5

This code seems to not call the Mixed constructor and prints y = 0

public class Mixed
{
    public int x;
    public static int y;

    public Mixed()
    {
        x = 1;
        y = 1;
    }
}    

public class Program
{
    static Mixed mixed = new Mixed();

    static void Main(string[] args)
    {
        Console.WriteLine("y = " + Mixed.y);

        Console.ReadLine();
    }
}

However, simply modifying the Main function to look like this results in the constructor being called.

static void Main(string[] args)
{   
    Console.WriteLine("x = " + mixed.x);
    Console.WriteLine("y = " + Mixed.y);

    Console.ReadLine();
}

This prints:

x = 1
y = 1

Why does simply adding this reference to a non-static field result in the constructor being called correctly? Shouldn't creating the object always result in a constructor being called, regardless of how that object is used later in the program?

Oddly enough, making the Mixed object non-static like this also results in the constructor being called:

public class Program
{
    static void Main(string[] args)
    {
        Mixed mixed = new Mixed();

        Console.WriteLine("y = " + Mixed.y);

        Console.ReadLine();
    }
}

However, this doesn't seem to make sense to me either. Declaring the Mixed object as static should only imply that there is only one copy of the object in memory, regardless of how many times Program is instantiated. Is this some sort of compiler optimization that for static fields the compiler waits for a reference to a non-static field of that type before actually instantiating it?

3
  • 3
    When optimizations are enabled, the new Mixed() call is removed since you are not referencing mixed. Try running your code without optimizations (Debug configuration) and see what happens. If you have LINQPad then this is extremely simple to test by toggling the /o- flag. – Dan Wilson Sep 11 '18 at 14:55
  • Is this debug or release code? – edtheprogrammerguy Sep 11 '18 at 14:57
  • "This code seems to not call the Mixed constructor and prints y = 0" - can't confirm that. Code prints 1 for me. Breakpoint in constructor is hit. – Sinatr Sep 11 '18 at 14:58
4

What you're experiencing is that the static field of the Program type are not being initialized.

You will find that all static fields of a type are initialized when any of them are accessed for the first time. This is agreed between the different runtimes (.NET Framework, .NET Core, Mono).

As seen in the following IL code, your example will generate an .cctor (static constructor) which initializes the fields.

.class public auto ansi beforefieldinit ConsoleApp1.Program
    extends [System.Runtime]System.Object
{
    .field private static class ConsoleApp1.Mixed mixed

    // (...) omitted irrelevant methods

    .method private hidebysig specialname rtspecialname static 
        void .cctor () cil managed 
    {
        // Code size 11 (0xb)
        .maxstack 8

        IL_0000: newobj instance void ConsoleApp1.Mixed::.ctor()
        IL_0005: stsfld class ConsoleApp1.Mixed ConsoleApp1.Program::mixed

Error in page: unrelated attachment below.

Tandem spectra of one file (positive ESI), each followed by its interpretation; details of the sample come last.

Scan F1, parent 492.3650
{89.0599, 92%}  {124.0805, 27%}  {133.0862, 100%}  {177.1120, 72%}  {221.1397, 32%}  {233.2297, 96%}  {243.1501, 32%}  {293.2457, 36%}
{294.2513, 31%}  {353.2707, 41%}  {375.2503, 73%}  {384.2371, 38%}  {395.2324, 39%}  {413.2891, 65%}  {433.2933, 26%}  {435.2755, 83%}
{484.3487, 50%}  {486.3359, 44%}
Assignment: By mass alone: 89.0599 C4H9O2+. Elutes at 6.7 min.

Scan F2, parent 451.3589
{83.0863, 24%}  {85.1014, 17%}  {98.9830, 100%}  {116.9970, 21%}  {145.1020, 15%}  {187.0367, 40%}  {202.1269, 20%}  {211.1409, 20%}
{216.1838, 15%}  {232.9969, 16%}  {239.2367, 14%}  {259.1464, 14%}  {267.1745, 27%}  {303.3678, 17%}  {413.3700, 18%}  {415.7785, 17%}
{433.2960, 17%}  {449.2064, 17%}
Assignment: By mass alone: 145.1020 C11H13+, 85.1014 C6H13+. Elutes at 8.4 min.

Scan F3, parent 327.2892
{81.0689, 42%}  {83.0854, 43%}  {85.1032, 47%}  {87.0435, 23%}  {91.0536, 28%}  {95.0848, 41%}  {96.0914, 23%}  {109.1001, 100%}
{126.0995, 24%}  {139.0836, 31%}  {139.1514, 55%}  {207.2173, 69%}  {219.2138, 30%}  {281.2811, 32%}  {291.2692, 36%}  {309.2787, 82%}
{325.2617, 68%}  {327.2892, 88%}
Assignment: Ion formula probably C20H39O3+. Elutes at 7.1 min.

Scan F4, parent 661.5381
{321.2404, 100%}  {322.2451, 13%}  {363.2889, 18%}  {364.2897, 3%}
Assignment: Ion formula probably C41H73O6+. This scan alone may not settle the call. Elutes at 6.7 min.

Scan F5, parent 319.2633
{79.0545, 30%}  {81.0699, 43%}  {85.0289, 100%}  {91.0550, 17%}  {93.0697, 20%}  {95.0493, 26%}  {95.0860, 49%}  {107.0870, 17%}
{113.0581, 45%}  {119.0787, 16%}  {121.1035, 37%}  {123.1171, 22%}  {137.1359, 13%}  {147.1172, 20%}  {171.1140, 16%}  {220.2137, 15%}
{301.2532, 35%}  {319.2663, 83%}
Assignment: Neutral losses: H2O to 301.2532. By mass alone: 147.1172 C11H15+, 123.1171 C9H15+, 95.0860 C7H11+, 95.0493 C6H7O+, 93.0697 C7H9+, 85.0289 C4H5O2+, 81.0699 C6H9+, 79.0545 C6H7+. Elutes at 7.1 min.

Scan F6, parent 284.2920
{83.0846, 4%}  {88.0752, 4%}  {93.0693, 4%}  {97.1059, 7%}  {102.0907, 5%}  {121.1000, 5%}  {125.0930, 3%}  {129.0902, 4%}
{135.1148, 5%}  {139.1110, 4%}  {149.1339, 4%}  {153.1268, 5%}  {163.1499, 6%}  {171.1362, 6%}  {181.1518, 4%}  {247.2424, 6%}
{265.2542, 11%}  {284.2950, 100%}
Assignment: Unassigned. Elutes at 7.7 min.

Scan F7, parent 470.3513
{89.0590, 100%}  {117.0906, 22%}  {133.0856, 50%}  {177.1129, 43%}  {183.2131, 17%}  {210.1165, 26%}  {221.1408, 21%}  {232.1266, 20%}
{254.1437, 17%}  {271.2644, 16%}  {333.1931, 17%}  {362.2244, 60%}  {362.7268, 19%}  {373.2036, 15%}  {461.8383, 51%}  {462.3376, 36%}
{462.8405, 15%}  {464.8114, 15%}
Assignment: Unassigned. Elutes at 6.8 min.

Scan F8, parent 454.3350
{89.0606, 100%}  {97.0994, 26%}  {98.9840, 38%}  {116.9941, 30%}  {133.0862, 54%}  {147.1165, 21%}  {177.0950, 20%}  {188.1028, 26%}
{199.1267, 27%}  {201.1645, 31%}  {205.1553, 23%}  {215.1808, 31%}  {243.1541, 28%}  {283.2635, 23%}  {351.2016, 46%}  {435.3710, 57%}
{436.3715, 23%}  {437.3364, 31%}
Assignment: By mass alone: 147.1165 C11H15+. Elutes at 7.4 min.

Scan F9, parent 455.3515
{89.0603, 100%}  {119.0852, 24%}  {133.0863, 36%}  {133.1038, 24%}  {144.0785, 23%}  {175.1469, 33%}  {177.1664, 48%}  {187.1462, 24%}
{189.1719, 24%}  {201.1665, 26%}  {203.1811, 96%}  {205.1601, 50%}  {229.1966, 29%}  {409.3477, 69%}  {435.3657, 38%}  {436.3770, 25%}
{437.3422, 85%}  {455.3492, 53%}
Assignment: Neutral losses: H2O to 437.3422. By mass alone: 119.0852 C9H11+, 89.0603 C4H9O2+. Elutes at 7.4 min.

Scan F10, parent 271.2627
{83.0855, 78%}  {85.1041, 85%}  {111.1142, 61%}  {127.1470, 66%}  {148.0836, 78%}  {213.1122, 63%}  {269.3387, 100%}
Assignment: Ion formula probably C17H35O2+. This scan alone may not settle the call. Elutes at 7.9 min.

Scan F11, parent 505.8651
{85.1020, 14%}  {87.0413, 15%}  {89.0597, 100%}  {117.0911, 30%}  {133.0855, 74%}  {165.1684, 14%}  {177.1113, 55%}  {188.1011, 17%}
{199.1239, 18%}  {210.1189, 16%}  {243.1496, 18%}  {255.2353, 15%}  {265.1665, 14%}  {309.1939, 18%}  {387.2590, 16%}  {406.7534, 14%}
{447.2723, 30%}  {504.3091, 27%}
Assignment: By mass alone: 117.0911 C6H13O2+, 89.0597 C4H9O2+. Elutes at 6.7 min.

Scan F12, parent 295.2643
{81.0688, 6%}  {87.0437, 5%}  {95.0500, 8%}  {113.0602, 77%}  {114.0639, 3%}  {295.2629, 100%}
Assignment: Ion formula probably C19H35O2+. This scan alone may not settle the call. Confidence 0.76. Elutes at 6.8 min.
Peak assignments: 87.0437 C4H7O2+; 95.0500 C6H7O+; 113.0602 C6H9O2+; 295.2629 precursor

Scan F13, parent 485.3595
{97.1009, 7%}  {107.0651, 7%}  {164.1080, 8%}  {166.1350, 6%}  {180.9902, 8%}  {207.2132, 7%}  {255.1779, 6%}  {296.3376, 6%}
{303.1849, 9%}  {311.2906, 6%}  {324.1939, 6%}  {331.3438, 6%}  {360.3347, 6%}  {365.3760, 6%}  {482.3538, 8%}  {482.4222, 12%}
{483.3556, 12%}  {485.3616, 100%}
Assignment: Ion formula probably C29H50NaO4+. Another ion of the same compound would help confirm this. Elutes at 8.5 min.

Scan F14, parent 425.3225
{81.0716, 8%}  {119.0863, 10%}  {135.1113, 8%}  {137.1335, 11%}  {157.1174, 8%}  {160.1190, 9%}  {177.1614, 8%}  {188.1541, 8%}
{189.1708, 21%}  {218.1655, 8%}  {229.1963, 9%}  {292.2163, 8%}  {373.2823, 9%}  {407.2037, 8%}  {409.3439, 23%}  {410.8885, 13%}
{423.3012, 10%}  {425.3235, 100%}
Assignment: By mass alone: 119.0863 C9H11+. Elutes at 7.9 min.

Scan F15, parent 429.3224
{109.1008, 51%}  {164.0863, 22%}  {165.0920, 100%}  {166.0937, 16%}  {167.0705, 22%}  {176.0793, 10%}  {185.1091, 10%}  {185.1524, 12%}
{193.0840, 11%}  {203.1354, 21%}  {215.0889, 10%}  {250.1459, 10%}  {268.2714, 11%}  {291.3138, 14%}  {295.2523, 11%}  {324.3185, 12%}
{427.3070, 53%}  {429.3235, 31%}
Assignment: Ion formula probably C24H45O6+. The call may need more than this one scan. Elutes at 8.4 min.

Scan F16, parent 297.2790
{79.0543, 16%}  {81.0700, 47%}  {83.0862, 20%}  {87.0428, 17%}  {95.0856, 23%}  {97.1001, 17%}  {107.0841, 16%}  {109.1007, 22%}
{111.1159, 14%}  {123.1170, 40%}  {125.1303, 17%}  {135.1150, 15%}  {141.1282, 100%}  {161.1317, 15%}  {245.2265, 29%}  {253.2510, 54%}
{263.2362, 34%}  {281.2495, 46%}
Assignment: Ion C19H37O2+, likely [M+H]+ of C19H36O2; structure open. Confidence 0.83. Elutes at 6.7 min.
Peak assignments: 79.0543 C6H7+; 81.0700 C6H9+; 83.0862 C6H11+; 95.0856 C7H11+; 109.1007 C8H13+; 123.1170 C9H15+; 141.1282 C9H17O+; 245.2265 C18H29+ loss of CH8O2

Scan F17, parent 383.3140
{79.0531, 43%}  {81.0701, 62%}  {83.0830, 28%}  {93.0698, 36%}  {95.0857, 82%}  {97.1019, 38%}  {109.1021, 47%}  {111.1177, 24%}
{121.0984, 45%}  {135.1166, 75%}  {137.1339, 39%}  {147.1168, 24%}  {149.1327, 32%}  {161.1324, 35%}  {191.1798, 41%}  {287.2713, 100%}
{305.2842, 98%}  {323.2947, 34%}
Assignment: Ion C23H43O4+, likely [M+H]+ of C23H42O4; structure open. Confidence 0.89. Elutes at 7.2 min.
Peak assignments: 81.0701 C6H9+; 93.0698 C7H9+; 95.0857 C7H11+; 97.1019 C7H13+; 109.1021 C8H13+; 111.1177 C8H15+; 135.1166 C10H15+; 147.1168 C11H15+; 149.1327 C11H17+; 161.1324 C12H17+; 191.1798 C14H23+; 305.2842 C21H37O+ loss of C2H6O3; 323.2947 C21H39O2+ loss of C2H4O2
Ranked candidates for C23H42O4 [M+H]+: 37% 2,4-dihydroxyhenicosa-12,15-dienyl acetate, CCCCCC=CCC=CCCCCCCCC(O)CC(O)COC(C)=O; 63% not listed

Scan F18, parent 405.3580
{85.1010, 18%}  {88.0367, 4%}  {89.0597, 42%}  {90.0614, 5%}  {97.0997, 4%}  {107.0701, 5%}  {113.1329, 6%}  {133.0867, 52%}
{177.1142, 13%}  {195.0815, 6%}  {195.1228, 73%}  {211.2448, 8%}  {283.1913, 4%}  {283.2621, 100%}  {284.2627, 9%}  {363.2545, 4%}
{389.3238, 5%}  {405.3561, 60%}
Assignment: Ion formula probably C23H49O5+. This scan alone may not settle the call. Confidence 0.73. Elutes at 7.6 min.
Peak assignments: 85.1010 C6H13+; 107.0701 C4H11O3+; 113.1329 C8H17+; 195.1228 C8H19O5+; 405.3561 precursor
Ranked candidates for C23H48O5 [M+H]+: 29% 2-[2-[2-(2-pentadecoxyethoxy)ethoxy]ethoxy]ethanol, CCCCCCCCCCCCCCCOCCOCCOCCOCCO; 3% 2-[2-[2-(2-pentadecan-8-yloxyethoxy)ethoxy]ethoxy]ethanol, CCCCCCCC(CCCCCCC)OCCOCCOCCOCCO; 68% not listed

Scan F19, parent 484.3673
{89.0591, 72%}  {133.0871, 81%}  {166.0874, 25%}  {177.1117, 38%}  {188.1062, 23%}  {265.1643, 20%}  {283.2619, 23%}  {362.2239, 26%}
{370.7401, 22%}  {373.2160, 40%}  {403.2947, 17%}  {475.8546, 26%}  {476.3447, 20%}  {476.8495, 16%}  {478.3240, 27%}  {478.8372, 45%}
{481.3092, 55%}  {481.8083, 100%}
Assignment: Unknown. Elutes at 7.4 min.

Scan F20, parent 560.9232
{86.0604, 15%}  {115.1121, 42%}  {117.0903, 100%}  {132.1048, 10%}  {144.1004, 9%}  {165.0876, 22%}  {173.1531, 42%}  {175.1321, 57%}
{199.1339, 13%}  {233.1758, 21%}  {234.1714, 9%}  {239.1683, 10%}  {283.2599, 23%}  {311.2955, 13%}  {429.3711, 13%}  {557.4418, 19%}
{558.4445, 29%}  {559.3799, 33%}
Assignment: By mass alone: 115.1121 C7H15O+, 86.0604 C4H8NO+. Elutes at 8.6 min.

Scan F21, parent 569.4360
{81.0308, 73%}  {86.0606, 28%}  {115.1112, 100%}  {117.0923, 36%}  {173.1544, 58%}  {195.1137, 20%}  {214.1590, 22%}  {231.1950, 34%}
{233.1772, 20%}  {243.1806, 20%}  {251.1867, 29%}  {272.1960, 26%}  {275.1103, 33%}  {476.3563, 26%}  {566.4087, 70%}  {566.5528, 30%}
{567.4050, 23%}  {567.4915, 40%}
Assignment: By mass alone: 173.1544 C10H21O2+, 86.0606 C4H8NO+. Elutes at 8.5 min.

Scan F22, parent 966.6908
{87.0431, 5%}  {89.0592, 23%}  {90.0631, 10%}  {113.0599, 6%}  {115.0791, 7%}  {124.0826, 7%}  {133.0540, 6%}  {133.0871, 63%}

IL_000a: ret
    }

}

It is however not agreed at what point the fields will be initialized. .NET Core for instance will lazy load the fields, just before any of them are being accessed. .NET Framework will eagerly load the fields when any member of the type (including methods) are being accessed.

The following code will have different results in .NET Core and .NET Framework.

public class Program
{
    static Mixed mixed = new Mixed();

    static string text = "Hello, World!";

    static void Main(string[] args)
    {
        Console.WriteLine("y = " + Mixed.y);
        Console.WriteLine(text);
        Console.WriteLine("y = " + Mixed.y);

        Console.ReadLine();
    }
}

In .NET Core:

y = 0
Hello, World!
y = 1

In .NET Framework:

y = 1
Hello, World!
y = 1


If you add a static constructor to the class, the fields will always be initialized when any field or method is accessed:

// ... adding to previous Program class
static Program()
{
    // empty body
}

In .NET Core:

y = 1
Hello, World!
y = 1

This happens because the beforefieldinit flag will not be added to a type with a custom static constructor. This flag indicates that the fields of the type can be loaded as late/lazy as possible.

When this flag is omitted, the fields will be initialized eagerly. When the flag is present, the fields are at least loaded lazily but could also be loaded eagerly, this is up to the runtime.

As seen previously, .NET Core will load the fields lazily when the flag is present. .NET Framework will will load the fields eagerly, no matter if the flag is present.

7
  • I am getting 1 in both cases. – Sinatr Sep 11 '18 at 15:04
  • @Sinatr I'm running it in .NET Core, what runtime are you using? – ikkentim Sep 11 '18 at 15:05
  • VS 2015: File - New - Project - Visual C# - Console Application. – Sinatr Sep 11 '18 at 15:08
  • I'm not sure why you're being downvoted, I'm getting the same output. Thank you, this makes sense. – William Sep 11 '18 at 15:14
  • 1
    There are guarantees around static field initialization. Different runtimes (the .NET Framework, .NET Core, a debug version versus a release version) may implement things differently as long as they follow the guarantees. But, it all comes done to the fact that having that unreferenced static in the program causes you head-scratching grief. – Flydog57 Sep 11 '18 at 15:19

Not the answer you're looking for? Browse other questions tagged or ask your own question.